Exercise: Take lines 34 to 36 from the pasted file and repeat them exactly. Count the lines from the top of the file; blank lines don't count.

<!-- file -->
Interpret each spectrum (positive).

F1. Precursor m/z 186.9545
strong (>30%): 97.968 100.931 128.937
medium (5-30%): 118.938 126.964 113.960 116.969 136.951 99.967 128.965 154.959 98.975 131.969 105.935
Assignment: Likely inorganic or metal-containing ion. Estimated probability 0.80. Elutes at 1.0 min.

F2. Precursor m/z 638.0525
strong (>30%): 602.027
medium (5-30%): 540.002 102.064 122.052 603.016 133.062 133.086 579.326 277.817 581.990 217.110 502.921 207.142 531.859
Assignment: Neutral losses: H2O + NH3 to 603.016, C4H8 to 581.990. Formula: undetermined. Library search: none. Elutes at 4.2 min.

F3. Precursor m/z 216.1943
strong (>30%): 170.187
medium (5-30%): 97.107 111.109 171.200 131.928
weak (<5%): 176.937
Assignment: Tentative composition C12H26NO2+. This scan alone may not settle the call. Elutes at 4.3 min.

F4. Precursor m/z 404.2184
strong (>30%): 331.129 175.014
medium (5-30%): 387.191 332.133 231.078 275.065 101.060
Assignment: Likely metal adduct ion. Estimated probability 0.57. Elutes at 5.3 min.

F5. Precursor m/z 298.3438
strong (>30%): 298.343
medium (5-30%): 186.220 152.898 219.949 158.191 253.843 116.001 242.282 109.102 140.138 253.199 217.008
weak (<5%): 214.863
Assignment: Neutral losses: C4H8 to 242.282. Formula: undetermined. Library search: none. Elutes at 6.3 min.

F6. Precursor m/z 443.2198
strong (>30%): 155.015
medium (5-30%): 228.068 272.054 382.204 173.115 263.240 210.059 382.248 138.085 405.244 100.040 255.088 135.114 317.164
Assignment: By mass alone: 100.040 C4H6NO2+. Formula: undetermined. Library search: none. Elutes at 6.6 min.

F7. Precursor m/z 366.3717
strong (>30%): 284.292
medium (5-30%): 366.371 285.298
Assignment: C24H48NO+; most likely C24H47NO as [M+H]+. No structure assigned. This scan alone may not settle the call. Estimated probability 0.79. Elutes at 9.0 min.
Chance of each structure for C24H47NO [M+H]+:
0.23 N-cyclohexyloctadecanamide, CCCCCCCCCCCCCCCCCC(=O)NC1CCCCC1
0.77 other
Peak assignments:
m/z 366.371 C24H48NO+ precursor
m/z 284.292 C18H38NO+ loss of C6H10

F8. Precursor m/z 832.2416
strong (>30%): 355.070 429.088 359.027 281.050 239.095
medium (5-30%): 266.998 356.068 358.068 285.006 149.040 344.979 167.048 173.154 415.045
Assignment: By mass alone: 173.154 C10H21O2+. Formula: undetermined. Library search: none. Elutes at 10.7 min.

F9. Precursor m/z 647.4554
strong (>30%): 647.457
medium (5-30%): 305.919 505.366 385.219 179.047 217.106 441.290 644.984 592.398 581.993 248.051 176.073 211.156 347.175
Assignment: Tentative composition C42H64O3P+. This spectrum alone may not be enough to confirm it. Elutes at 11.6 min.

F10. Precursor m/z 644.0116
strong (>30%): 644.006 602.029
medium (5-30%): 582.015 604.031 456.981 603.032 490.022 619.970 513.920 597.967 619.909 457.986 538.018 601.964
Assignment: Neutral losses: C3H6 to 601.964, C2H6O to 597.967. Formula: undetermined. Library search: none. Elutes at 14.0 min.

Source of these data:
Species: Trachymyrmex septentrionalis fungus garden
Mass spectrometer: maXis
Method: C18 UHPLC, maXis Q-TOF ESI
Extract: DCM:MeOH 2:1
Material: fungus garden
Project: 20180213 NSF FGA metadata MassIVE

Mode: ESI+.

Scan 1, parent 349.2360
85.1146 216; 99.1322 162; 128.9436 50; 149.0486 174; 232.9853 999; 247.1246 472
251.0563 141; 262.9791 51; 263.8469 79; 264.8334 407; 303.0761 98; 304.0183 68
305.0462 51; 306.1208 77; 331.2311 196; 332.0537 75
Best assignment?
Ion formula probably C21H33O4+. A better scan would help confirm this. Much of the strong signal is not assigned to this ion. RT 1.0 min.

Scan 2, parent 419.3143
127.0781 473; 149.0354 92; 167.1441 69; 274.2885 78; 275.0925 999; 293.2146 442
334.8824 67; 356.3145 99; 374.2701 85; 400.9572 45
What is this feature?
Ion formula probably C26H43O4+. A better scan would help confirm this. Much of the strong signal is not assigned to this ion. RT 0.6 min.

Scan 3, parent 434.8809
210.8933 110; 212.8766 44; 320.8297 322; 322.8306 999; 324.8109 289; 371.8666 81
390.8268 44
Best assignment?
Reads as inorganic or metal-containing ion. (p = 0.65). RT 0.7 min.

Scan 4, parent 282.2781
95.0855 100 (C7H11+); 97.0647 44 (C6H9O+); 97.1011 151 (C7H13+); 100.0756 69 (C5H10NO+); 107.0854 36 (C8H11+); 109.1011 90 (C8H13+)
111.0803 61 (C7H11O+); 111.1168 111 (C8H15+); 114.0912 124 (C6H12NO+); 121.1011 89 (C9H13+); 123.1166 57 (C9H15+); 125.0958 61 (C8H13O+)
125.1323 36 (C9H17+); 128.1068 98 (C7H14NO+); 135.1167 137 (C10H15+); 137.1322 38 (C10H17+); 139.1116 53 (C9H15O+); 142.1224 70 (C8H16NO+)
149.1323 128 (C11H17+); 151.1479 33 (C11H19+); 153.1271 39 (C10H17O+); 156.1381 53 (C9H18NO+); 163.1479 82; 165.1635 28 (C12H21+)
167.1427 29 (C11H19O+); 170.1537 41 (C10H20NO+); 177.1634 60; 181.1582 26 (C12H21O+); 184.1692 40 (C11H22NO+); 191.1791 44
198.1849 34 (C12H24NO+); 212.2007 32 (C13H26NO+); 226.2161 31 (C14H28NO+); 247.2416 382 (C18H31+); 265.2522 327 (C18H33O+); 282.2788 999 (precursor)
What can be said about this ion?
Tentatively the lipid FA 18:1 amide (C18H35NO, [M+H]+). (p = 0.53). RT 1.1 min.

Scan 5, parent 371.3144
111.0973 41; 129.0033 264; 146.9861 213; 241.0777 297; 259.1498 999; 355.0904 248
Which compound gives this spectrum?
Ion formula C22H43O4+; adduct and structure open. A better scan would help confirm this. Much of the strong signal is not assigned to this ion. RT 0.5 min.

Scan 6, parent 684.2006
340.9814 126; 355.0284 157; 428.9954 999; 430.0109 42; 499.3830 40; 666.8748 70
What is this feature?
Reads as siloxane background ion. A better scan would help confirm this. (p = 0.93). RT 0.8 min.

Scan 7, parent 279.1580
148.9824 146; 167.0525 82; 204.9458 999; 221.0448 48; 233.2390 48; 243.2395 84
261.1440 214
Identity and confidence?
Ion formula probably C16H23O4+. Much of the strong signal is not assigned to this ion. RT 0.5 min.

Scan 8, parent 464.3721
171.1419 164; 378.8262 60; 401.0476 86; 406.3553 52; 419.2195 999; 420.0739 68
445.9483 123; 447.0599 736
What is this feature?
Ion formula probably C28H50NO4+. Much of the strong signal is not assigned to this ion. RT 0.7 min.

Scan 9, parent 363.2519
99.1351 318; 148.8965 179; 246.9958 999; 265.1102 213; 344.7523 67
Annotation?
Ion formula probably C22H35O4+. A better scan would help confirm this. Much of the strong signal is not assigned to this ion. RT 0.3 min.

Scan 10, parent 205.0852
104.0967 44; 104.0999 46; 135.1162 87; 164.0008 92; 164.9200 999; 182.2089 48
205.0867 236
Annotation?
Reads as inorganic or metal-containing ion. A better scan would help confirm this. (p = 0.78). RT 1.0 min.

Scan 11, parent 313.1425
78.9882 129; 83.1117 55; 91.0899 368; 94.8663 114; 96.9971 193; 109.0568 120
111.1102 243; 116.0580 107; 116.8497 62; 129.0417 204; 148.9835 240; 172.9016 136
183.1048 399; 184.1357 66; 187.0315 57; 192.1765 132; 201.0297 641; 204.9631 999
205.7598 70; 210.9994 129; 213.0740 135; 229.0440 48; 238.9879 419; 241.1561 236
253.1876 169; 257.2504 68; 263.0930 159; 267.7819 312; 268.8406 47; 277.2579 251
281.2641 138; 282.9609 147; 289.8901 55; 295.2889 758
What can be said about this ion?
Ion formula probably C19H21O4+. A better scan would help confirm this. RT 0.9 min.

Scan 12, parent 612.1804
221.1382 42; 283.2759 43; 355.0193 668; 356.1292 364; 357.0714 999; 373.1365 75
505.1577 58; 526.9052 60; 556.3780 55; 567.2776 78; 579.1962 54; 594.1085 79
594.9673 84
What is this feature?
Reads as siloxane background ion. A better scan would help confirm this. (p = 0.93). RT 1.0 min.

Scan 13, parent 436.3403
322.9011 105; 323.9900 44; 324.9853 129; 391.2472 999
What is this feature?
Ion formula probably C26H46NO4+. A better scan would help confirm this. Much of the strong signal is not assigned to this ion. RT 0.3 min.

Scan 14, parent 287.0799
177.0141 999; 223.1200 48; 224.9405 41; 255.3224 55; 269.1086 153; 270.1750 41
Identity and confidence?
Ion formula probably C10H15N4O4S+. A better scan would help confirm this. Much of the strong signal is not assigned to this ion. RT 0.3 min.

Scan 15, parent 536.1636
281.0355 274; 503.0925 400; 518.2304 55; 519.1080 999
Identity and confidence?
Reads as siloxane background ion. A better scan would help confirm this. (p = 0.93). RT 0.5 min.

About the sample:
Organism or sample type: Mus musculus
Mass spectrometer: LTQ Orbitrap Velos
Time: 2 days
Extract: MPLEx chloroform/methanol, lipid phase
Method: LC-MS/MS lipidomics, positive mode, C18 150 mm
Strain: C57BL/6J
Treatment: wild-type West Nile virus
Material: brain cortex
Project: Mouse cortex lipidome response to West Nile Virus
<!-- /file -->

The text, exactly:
0.77 other
Peak assignments:
m/z 366.371 C24H48NO+ precursor